This book by S. G. MacLean is different from my usual historical fiction fare; Bernard Cornwell is more my typical genre. However, this caught my eye as Waterstones Scottish Book of the Year. A highly deserved award, in my view.
The story occurs six years after the 1745 rebellion and the Jacobites' defeat at Culloden, near Inverness. Most of the Jacobite troops and many innocent civilians were killed, injured, raped or made homeless as Butcher Cumberland and his ill-disciplined troops ravaged the Highlands. The story is focused around Iain MacGillivray, who was left for dead on the battlefield, surviving only by pretending to be dead as the Redcoats patrolled the corpses of his Jacobite comrades. He was captured and transported, eventually working his way back to Inverness.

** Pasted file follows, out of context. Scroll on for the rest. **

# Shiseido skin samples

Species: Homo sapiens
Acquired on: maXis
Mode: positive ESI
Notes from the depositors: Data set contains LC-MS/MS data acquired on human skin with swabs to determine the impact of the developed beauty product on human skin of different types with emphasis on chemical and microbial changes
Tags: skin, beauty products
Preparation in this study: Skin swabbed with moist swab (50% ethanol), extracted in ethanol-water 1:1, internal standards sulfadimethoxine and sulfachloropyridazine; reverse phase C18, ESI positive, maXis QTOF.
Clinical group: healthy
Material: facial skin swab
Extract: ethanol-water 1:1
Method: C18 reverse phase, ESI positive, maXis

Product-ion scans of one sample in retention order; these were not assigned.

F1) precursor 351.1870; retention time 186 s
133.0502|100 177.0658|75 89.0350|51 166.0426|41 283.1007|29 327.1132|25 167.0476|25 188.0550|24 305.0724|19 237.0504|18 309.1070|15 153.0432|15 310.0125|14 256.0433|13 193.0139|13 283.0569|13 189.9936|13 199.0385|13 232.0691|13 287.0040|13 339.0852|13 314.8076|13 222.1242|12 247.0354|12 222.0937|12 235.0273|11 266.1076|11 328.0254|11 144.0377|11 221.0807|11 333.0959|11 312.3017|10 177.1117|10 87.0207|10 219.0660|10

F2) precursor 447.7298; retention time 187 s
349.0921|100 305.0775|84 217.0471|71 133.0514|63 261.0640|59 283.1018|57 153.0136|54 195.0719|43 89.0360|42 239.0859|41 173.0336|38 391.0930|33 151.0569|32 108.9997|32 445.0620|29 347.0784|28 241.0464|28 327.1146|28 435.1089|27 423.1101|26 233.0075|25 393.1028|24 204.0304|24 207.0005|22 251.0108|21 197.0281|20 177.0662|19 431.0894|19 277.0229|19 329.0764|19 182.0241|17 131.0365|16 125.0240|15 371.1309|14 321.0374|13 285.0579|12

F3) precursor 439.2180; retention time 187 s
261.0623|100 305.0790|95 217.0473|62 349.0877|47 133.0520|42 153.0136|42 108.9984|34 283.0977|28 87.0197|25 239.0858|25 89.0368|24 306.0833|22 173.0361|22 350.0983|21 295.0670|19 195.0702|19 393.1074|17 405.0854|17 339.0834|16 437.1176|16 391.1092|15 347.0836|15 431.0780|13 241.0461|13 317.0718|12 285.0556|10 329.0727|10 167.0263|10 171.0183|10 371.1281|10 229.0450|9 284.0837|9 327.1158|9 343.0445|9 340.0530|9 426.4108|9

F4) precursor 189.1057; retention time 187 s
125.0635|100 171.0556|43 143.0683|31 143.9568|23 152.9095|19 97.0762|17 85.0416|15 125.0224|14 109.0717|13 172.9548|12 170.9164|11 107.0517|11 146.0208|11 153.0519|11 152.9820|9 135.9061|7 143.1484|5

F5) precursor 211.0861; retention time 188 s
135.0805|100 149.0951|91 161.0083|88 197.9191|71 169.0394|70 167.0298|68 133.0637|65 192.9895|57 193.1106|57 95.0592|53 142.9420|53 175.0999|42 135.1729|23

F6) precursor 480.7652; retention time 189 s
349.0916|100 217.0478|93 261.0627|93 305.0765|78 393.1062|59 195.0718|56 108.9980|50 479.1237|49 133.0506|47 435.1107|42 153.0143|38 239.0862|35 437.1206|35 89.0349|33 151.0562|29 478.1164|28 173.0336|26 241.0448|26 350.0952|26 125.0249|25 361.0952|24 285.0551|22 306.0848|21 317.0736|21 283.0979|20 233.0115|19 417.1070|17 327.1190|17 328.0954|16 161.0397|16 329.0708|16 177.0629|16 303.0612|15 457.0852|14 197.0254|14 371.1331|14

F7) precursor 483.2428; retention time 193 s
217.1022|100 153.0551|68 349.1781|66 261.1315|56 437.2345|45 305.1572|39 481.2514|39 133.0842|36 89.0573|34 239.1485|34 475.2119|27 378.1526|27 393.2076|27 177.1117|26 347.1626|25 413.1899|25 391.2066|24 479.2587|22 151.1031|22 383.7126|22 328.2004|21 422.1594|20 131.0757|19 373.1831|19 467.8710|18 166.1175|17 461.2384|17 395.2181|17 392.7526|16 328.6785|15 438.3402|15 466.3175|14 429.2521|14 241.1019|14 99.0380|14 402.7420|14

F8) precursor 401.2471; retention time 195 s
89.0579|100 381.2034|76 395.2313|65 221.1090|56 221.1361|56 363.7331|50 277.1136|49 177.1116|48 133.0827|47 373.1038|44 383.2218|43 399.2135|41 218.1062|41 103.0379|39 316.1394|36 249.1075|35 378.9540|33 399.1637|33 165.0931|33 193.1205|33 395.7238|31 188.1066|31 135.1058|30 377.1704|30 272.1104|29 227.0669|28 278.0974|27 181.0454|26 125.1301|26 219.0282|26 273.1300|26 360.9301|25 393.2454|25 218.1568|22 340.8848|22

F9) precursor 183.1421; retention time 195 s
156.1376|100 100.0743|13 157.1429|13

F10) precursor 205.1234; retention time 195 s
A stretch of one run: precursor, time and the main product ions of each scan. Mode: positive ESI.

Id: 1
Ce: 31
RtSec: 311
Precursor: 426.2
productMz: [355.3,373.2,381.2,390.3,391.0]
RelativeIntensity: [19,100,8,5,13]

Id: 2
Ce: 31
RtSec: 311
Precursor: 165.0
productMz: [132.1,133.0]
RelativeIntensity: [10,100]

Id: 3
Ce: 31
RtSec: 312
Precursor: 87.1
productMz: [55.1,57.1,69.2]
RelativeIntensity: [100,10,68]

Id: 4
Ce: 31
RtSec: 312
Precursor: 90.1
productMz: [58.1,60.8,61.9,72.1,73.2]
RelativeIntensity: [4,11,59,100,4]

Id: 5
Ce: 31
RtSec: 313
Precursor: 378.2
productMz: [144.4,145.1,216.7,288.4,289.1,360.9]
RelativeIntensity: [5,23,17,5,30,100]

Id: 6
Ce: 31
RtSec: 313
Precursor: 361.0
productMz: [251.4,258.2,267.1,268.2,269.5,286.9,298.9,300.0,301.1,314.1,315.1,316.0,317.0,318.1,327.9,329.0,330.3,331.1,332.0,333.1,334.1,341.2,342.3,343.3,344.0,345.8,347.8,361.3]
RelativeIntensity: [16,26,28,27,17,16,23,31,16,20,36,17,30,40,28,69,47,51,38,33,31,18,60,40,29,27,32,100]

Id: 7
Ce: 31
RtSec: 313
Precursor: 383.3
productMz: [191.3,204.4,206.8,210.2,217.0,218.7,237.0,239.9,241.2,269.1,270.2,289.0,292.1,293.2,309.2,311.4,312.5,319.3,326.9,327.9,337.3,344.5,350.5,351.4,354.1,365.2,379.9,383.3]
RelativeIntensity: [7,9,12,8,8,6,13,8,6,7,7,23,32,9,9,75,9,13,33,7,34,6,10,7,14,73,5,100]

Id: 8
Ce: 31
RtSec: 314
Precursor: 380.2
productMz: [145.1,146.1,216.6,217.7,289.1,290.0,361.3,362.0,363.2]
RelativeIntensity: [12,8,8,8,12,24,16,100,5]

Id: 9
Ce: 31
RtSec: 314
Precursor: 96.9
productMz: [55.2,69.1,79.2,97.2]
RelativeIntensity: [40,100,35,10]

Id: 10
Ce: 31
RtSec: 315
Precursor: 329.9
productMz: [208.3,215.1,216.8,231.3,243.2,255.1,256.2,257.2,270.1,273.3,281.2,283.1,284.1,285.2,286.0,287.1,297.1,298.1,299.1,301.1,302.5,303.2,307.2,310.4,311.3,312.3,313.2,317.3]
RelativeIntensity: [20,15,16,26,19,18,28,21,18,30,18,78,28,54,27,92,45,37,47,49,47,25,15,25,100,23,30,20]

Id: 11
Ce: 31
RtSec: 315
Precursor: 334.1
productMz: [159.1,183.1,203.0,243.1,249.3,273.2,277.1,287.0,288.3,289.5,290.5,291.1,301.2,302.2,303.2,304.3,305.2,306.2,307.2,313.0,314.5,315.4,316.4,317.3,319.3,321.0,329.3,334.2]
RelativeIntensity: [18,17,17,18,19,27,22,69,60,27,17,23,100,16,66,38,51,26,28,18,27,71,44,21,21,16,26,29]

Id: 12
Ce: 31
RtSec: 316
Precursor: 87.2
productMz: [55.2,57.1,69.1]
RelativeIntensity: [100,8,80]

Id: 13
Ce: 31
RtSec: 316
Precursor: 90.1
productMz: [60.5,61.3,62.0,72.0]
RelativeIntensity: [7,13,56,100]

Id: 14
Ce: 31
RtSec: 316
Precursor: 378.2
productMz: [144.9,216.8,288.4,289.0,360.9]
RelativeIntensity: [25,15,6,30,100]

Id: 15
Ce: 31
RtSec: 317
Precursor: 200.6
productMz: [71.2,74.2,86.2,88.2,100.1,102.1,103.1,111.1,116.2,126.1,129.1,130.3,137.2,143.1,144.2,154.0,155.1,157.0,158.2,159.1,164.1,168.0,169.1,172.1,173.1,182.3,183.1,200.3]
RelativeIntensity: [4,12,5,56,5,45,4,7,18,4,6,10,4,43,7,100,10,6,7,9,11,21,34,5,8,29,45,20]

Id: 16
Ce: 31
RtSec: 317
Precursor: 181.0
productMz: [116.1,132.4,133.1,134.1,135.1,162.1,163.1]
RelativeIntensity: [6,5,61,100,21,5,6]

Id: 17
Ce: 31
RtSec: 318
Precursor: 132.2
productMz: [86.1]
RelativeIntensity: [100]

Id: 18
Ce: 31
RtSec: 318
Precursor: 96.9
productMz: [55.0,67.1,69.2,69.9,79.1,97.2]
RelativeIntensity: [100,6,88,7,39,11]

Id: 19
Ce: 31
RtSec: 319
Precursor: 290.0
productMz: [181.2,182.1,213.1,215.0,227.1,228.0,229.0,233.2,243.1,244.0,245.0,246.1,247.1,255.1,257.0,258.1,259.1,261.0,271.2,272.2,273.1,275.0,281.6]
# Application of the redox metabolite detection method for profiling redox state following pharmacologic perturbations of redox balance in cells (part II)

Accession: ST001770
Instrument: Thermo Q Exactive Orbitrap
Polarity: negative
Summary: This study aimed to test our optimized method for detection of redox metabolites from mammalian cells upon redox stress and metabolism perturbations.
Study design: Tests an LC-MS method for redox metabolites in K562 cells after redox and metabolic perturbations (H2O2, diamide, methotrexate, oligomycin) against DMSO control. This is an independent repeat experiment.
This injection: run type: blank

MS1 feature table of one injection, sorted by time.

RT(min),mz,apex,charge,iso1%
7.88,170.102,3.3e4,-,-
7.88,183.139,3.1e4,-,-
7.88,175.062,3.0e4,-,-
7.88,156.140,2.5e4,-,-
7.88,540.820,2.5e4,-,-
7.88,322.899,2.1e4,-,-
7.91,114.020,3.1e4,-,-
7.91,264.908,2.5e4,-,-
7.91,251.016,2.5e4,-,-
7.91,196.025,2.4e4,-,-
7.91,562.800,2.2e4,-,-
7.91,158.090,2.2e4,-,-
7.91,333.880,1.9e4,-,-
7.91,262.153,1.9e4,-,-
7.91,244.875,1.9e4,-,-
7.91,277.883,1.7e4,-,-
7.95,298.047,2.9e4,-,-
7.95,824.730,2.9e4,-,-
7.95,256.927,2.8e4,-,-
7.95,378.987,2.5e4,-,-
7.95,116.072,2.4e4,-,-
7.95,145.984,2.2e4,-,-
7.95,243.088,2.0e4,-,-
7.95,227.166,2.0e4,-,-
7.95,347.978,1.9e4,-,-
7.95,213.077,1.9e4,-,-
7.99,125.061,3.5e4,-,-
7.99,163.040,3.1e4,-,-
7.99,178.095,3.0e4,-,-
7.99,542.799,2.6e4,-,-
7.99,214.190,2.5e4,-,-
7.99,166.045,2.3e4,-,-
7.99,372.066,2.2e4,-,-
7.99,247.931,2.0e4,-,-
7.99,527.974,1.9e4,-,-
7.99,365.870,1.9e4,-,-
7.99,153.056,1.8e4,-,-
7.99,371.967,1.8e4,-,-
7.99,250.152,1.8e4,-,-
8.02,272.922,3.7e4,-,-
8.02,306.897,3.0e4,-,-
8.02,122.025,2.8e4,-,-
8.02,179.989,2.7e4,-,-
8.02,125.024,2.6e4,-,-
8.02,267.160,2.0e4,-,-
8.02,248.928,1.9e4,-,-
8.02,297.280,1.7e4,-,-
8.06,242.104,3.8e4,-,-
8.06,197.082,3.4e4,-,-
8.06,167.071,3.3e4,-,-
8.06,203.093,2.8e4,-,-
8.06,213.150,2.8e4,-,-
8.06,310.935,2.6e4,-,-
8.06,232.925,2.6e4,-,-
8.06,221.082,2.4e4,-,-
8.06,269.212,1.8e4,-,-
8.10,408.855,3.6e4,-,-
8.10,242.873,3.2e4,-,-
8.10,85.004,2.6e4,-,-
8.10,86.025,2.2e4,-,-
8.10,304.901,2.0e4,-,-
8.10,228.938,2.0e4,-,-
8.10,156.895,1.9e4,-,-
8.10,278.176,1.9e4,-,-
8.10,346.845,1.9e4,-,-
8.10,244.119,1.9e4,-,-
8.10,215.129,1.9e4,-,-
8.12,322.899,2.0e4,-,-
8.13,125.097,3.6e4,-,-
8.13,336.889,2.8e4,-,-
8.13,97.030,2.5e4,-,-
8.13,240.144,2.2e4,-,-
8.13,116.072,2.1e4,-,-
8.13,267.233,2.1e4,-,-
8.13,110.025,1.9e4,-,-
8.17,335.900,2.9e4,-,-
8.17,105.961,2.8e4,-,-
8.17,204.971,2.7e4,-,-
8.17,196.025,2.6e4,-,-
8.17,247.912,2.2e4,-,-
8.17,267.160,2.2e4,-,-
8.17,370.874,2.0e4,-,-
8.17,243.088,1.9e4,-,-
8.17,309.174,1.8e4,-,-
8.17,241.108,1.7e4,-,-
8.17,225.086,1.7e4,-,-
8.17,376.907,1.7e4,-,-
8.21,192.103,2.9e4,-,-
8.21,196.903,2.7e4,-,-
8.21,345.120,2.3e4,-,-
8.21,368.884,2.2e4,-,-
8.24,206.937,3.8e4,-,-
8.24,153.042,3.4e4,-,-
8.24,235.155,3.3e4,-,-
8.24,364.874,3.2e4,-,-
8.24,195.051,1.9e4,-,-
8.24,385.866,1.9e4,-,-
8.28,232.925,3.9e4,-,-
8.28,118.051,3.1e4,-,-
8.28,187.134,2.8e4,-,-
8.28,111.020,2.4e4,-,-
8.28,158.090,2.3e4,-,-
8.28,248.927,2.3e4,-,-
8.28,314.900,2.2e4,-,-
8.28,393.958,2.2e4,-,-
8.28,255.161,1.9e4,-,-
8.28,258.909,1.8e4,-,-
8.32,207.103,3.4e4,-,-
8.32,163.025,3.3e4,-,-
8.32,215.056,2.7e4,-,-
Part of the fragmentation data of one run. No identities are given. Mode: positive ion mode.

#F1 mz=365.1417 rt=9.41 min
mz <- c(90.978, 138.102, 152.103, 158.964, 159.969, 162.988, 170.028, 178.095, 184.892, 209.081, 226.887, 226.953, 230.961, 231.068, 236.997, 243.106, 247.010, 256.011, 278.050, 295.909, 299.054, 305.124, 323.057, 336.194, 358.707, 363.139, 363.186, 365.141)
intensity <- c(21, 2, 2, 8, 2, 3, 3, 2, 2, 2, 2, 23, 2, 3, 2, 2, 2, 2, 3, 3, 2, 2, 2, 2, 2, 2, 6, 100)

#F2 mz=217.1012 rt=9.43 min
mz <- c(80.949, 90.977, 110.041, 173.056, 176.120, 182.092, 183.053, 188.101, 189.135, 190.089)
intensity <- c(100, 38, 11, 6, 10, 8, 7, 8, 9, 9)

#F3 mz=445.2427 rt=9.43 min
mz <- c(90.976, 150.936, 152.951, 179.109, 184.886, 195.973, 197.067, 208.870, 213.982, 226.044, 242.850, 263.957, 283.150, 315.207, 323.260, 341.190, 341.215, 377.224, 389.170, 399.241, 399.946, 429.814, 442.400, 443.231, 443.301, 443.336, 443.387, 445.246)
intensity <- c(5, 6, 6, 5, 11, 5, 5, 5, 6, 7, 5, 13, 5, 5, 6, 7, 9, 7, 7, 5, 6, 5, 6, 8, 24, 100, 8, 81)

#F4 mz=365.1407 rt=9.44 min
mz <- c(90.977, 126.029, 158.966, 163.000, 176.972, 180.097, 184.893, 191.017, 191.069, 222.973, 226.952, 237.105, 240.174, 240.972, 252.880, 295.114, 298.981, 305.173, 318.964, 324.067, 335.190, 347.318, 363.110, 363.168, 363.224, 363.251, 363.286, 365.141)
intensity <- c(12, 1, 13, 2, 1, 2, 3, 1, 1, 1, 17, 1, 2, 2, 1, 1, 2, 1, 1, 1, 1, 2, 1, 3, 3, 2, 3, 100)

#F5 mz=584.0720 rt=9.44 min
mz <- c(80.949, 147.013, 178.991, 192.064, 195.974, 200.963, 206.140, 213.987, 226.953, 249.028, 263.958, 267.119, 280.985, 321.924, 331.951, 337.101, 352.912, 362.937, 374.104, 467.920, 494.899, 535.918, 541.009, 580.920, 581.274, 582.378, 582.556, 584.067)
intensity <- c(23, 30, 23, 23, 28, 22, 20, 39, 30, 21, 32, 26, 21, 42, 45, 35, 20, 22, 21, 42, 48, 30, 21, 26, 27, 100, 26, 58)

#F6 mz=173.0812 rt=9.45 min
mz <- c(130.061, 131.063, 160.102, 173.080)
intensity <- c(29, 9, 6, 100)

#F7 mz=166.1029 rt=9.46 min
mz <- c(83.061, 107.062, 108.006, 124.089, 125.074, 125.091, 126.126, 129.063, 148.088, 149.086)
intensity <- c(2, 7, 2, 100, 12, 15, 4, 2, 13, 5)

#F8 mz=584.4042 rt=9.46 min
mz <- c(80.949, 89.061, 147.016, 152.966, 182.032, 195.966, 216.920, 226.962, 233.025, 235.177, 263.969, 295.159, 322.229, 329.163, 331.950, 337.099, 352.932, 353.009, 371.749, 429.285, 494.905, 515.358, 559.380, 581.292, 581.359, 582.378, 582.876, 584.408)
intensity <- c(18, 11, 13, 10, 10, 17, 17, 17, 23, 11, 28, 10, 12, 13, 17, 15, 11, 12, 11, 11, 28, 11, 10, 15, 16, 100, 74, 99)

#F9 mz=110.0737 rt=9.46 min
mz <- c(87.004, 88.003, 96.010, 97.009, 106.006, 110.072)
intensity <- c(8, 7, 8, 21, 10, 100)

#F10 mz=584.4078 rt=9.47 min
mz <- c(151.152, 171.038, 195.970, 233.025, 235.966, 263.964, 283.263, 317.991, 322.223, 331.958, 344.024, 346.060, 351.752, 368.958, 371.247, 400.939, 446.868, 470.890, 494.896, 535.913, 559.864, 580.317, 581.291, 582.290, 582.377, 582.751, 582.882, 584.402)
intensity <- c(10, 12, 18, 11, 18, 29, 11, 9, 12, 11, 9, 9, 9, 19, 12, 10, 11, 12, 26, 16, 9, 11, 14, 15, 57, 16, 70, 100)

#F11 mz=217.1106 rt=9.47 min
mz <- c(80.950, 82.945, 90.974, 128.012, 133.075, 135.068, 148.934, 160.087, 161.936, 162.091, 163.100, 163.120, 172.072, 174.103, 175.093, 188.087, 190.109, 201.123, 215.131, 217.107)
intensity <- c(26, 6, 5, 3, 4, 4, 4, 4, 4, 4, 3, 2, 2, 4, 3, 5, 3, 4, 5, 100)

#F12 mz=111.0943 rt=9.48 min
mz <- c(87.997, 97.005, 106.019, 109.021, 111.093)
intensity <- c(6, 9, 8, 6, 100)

He runs a small bookshop and binding business in Inverness. The town is divided between those who supported the Jacobites in one or all the rebellions and those who supported the government. I should emphasise the word government for those unfamiliar with the period, not the English. Even the Highlands were divided in their allegiances. Inverness was not the city it is today, but it was still occupied by government troops, many building roads intended to allow the army to move quickly across the region. They were also building Fort George (not finished until 1769), which is still used as a barracks by the British Army.
The story revolves around an old book that is used as a code for a list of traitors to the Jacobite cause. There are murders and plots, with the possibility of another rising of the clans in the background. I won't go further as it would spoil the story. The bookshop is loosely based on an Inverness institution, a large second-hand bookshop, Leakeys. The Highland Council and the district councils were part of my work patch in the 1990s, and I spent many hours and a lot of cash in that wonderful bookshop.
This is an outstanding story, skillfully told. Highly recommended.
|Some of my 28mm Highlanders of the period.